Alex Stubbings recently held an internship in Dhaka, Bangladesh, for three months, in the field of climate change adaptation and sustainable development. Here are some of life’s lessons he’ll never forget:
1) When in Rome do as the Romans – This one I always practice! When you’re in a culture that is diametrically the opposite to yours I find it worthwhile behaving exactly like the locals: Even if you stand out because of skin pixilation! Of course, remember to be yourself which is really important.
2) Don’t change your pounds in the UK; do it when you’re there (if outside the EU) –When I left Manchester I changed all my Sterling into Dollars, this was a big mistake. I ended up losing out on two exchange rates, as Sterling in Bangladesh gets you a lot more bang for your buck than Dollars: So always change your currency when in country. [Editors Note: It's worth checking with the specific country that your going to that they will exchange Sterling, as some of the more remote towns in Tanzania that I've traveled to would only exchange US dollars].
3) Always count your money – This ties into the last comment. Always count the money that you're handing over and that you’re given. In some countries, like Bangladesh, this is normal behaviour and well worth getting into the habit of doing.
4) Do you have an umbrella? – When I went into the deep south of Bangladesh I was asked if I had an umbrella, I replied no: I’ve got waterproofs! Actually the umbrella was to block out the sun, which was the only day of my life which I actually craved to be inside!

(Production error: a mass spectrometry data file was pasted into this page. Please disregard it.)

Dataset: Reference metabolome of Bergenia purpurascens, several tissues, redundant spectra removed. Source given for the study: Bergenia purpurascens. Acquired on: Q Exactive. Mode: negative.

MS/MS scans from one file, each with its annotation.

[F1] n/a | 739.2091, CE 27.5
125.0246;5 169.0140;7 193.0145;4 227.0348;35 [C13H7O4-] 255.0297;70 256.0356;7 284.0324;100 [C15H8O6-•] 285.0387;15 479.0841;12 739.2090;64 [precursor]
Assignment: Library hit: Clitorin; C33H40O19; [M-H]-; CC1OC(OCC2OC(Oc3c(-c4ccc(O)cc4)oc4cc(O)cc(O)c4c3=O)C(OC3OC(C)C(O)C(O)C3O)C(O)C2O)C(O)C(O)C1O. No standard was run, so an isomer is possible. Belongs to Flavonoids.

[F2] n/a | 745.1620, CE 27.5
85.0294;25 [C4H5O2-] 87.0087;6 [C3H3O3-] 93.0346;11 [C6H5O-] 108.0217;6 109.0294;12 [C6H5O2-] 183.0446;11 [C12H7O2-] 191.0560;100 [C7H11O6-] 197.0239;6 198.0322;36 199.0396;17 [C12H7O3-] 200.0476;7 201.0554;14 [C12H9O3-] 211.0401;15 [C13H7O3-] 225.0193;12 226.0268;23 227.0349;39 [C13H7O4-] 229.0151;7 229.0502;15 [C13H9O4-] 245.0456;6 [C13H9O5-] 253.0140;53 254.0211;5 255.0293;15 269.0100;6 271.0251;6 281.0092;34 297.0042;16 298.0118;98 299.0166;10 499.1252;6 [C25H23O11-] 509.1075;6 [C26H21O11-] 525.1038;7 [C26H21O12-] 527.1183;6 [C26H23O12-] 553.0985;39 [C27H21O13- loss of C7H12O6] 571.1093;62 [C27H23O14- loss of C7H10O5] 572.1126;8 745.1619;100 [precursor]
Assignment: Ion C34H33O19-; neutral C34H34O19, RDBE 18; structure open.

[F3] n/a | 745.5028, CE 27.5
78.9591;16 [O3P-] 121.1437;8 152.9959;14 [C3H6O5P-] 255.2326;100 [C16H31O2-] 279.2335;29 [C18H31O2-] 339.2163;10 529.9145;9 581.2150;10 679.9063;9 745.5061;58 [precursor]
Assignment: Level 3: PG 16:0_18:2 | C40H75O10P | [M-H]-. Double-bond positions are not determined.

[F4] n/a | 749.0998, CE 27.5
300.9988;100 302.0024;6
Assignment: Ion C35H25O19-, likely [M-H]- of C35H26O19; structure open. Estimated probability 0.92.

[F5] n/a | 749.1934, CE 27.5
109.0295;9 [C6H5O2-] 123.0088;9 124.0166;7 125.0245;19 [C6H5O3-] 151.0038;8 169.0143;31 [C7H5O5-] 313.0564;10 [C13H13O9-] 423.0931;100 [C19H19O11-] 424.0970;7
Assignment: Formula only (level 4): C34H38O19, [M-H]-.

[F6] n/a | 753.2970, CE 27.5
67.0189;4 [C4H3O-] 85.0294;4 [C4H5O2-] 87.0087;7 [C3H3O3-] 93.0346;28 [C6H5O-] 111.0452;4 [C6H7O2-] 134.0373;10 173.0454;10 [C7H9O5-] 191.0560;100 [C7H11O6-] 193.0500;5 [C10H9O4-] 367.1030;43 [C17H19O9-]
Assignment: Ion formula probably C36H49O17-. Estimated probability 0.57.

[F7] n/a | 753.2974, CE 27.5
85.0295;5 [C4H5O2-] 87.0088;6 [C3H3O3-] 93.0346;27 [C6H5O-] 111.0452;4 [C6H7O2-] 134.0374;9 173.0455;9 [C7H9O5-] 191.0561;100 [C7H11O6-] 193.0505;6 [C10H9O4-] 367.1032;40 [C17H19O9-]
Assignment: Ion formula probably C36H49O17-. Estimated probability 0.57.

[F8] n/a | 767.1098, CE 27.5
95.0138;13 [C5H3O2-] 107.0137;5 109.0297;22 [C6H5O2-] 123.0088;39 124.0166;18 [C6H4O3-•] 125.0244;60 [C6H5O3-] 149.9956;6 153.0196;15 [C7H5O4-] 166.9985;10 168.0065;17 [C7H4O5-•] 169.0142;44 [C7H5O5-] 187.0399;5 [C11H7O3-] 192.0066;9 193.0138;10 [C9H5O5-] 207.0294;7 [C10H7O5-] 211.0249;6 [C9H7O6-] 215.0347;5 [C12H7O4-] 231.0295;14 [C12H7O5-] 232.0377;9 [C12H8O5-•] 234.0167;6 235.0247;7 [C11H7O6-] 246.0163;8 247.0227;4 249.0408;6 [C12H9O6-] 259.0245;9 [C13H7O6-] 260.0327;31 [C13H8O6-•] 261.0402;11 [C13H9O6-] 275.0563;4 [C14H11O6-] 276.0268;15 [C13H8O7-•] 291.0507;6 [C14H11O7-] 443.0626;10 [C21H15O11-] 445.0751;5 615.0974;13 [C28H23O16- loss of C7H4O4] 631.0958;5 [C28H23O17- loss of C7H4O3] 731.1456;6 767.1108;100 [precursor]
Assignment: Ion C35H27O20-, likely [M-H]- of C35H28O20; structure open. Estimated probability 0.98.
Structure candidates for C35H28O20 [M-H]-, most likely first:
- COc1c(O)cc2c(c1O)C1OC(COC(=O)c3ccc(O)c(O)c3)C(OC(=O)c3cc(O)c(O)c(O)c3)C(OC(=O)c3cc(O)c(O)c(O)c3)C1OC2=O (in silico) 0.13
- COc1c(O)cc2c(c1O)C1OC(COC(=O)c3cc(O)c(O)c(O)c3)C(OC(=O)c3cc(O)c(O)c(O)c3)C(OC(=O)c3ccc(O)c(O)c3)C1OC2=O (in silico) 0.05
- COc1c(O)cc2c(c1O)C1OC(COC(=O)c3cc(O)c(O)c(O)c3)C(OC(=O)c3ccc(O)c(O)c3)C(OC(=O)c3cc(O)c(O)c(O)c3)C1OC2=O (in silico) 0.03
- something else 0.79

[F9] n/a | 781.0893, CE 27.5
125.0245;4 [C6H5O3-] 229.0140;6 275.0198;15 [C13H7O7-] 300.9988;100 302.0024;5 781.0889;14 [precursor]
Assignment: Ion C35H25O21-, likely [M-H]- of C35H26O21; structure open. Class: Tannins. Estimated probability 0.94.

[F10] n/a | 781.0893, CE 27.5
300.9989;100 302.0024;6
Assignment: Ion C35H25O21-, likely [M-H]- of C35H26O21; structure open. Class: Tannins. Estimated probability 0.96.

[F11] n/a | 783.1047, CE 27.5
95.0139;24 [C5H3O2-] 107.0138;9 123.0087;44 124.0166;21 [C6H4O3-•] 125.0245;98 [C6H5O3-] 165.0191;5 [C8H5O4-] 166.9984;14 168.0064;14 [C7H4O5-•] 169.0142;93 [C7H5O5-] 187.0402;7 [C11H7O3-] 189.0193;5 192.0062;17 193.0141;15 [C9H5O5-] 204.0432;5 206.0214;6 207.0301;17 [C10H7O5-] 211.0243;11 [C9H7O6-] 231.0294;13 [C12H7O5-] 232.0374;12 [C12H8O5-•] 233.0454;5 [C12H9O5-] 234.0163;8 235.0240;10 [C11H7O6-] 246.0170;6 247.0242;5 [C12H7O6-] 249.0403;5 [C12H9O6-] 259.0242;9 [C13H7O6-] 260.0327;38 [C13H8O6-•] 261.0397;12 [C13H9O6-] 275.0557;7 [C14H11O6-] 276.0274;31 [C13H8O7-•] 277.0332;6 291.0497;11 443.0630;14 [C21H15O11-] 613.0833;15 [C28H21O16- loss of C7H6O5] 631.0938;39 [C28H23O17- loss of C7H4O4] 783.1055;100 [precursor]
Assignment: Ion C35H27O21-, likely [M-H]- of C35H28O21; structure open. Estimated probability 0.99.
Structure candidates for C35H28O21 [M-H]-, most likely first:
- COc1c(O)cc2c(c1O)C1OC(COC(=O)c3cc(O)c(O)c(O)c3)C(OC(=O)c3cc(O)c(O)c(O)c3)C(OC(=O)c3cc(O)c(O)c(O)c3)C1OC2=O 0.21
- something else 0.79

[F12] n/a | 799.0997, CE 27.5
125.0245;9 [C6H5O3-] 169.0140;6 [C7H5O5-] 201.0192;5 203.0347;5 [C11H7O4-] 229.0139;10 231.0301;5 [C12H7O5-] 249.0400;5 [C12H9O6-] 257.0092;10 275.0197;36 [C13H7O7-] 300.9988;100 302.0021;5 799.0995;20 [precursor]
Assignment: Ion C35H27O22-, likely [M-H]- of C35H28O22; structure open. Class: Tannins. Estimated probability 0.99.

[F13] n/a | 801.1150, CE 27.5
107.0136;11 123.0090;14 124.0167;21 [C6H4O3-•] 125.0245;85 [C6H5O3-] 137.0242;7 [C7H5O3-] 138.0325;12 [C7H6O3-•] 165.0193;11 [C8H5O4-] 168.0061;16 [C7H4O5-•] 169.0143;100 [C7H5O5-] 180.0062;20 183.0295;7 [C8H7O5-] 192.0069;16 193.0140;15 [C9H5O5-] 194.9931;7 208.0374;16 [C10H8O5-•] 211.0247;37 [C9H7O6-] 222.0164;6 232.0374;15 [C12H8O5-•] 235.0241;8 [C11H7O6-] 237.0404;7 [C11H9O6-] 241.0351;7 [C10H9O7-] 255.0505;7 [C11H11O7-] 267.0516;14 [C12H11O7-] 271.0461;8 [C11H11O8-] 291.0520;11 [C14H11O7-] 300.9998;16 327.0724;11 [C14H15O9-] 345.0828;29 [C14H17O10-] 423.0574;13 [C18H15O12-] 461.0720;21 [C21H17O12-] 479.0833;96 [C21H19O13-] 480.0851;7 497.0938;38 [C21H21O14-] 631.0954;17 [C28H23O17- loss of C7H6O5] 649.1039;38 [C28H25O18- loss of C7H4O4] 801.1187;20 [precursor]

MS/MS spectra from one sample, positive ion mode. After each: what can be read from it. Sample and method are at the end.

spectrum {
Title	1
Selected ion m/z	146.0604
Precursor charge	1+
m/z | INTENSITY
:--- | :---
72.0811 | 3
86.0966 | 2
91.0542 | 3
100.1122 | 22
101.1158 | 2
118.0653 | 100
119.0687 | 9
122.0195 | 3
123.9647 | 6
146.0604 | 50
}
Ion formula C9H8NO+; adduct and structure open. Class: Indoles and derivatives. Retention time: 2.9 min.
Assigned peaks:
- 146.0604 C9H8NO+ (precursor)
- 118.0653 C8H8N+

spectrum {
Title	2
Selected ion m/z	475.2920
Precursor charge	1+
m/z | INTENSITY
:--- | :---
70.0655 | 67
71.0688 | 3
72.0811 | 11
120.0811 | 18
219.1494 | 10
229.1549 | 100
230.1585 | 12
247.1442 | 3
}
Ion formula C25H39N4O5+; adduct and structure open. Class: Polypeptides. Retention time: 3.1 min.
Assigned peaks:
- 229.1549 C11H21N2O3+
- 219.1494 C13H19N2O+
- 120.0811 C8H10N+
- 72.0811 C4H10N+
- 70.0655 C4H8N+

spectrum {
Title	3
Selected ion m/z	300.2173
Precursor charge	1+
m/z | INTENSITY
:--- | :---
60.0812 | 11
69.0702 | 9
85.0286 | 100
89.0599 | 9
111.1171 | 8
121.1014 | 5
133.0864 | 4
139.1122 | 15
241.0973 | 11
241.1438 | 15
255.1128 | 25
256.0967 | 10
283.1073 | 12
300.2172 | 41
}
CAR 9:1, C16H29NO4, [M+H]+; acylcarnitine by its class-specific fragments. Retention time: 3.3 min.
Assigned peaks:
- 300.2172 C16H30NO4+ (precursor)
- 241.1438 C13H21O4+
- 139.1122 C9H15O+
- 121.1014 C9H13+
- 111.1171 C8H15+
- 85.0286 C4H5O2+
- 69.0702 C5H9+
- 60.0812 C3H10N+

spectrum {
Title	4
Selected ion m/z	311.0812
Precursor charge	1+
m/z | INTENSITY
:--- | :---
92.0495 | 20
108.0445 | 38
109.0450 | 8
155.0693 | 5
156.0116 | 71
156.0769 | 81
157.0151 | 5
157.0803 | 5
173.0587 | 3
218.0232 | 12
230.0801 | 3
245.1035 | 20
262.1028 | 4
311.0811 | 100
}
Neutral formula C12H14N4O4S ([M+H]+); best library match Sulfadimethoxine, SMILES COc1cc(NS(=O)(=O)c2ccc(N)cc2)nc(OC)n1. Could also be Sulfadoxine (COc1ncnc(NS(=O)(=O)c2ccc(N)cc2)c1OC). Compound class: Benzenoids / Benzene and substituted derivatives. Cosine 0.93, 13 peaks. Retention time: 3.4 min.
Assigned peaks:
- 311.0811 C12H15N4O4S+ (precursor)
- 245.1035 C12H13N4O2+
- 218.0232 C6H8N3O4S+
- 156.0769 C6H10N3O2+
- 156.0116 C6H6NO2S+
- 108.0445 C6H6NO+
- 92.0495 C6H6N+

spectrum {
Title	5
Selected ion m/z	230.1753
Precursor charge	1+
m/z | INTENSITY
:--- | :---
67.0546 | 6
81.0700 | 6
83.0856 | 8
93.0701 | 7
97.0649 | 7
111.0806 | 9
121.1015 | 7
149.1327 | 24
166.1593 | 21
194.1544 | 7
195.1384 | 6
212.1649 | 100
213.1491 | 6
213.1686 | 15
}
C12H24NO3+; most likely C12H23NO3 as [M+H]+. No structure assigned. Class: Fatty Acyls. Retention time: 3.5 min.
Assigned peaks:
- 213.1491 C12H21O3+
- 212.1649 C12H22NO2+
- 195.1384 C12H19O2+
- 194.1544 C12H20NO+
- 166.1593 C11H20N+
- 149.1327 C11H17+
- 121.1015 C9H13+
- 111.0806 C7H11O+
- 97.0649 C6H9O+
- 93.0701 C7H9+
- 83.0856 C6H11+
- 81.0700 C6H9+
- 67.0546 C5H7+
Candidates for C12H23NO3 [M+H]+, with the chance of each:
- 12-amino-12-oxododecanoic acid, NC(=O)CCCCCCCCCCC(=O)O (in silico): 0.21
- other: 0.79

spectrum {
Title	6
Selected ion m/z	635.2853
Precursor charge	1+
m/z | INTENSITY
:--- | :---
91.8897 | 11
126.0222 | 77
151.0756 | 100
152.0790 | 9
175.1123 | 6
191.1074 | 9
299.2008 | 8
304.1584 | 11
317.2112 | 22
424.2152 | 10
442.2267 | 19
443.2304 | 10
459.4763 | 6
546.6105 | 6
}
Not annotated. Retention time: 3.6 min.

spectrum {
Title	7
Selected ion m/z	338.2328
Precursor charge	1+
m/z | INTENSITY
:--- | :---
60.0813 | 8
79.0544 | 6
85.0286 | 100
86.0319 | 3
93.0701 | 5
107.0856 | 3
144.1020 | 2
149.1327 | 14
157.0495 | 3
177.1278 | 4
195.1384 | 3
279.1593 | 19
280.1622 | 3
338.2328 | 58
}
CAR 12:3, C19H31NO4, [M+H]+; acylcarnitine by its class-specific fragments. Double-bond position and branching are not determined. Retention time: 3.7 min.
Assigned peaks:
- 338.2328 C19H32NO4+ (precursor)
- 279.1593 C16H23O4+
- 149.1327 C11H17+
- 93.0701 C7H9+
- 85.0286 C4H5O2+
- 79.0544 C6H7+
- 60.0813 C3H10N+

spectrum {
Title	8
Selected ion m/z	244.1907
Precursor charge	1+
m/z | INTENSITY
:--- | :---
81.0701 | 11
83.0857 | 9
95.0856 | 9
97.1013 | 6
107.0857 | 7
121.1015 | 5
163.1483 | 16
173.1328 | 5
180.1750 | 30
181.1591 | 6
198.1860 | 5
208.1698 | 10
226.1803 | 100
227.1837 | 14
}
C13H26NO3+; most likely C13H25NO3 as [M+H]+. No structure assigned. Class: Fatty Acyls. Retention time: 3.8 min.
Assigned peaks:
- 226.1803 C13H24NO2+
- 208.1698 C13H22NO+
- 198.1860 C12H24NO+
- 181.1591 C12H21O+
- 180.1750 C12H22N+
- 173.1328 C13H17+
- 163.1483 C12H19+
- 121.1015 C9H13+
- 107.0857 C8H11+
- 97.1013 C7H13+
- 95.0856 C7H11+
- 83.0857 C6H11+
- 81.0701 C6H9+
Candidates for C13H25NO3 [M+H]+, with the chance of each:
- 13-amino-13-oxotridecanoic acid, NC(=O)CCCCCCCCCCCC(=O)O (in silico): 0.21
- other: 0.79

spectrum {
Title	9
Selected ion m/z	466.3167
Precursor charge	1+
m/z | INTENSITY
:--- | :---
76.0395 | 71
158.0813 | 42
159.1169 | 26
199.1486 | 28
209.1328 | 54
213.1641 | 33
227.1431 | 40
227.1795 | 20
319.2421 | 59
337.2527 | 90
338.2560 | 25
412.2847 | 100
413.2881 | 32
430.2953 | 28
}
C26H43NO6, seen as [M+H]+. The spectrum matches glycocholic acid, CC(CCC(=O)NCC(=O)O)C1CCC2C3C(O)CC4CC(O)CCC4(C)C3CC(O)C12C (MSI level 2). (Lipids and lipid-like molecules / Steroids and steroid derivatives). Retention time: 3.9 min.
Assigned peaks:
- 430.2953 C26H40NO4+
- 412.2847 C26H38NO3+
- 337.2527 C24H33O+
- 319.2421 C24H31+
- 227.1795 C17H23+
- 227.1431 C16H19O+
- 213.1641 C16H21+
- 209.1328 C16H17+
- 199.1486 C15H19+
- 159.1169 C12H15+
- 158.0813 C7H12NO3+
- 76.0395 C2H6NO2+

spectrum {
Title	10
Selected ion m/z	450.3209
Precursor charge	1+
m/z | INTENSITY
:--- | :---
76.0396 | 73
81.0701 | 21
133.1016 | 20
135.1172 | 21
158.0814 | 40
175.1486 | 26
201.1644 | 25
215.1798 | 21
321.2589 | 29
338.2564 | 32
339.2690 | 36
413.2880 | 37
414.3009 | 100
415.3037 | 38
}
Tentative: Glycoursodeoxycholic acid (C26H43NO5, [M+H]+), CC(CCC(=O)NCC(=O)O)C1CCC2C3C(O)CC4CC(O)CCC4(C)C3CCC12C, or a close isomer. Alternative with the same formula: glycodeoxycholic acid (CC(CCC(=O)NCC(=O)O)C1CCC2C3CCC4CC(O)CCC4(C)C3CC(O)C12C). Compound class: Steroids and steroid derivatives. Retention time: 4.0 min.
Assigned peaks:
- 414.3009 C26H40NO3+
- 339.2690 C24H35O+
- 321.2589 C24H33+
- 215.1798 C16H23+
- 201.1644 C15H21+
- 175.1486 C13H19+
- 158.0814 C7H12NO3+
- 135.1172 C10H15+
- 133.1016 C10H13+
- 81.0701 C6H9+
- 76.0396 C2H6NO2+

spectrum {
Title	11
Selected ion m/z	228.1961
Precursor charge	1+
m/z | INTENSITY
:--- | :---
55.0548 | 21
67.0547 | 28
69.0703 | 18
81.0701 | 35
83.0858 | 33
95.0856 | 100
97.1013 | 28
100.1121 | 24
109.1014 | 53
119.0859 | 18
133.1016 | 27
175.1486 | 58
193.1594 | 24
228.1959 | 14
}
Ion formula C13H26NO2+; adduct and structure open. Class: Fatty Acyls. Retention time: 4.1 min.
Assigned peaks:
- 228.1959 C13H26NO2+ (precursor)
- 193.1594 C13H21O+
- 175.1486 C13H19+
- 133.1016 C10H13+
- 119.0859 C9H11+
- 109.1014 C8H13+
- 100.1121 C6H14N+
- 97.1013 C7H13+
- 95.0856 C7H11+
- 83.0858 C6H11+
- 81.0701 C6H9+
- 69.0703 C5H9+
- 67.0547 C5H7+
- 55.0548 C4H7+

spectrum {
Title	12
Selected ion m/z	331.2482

5) Always carry more water than what you think you need – I did my BSc mapping project in the Spanish Pyrenees, in an area called Lumbier. Contrary to popular belief, this part of Spain gets up to 40 degrees Celsius relatively frequently. Obviously coming from a cold country like the UK, to one bathing in glorious sun, we don’t think too much about water consumption. Take as much as you can carry, and prioritise over food if on a budget as that’s what I did. Also, don’t be fooled by the widely perpetuated myth that water quality outside of the UK in Europe is bad: It isn’t. It is in Bangladesh. Here boil your tap water if in Dhaka and remember, if you buy bottled water from a street vender make sure the seal isn’t broken and that it’s reputable!
6) Always carry a photocopy of your passport/ID – this is very true in Spain and Bangladesh. In both countries you’ll need to be able to prove who you are, and believe me when I got stopped for photographing the US Embassy in Dhaka, and couldn’t prove who I was: I starting panicking big time!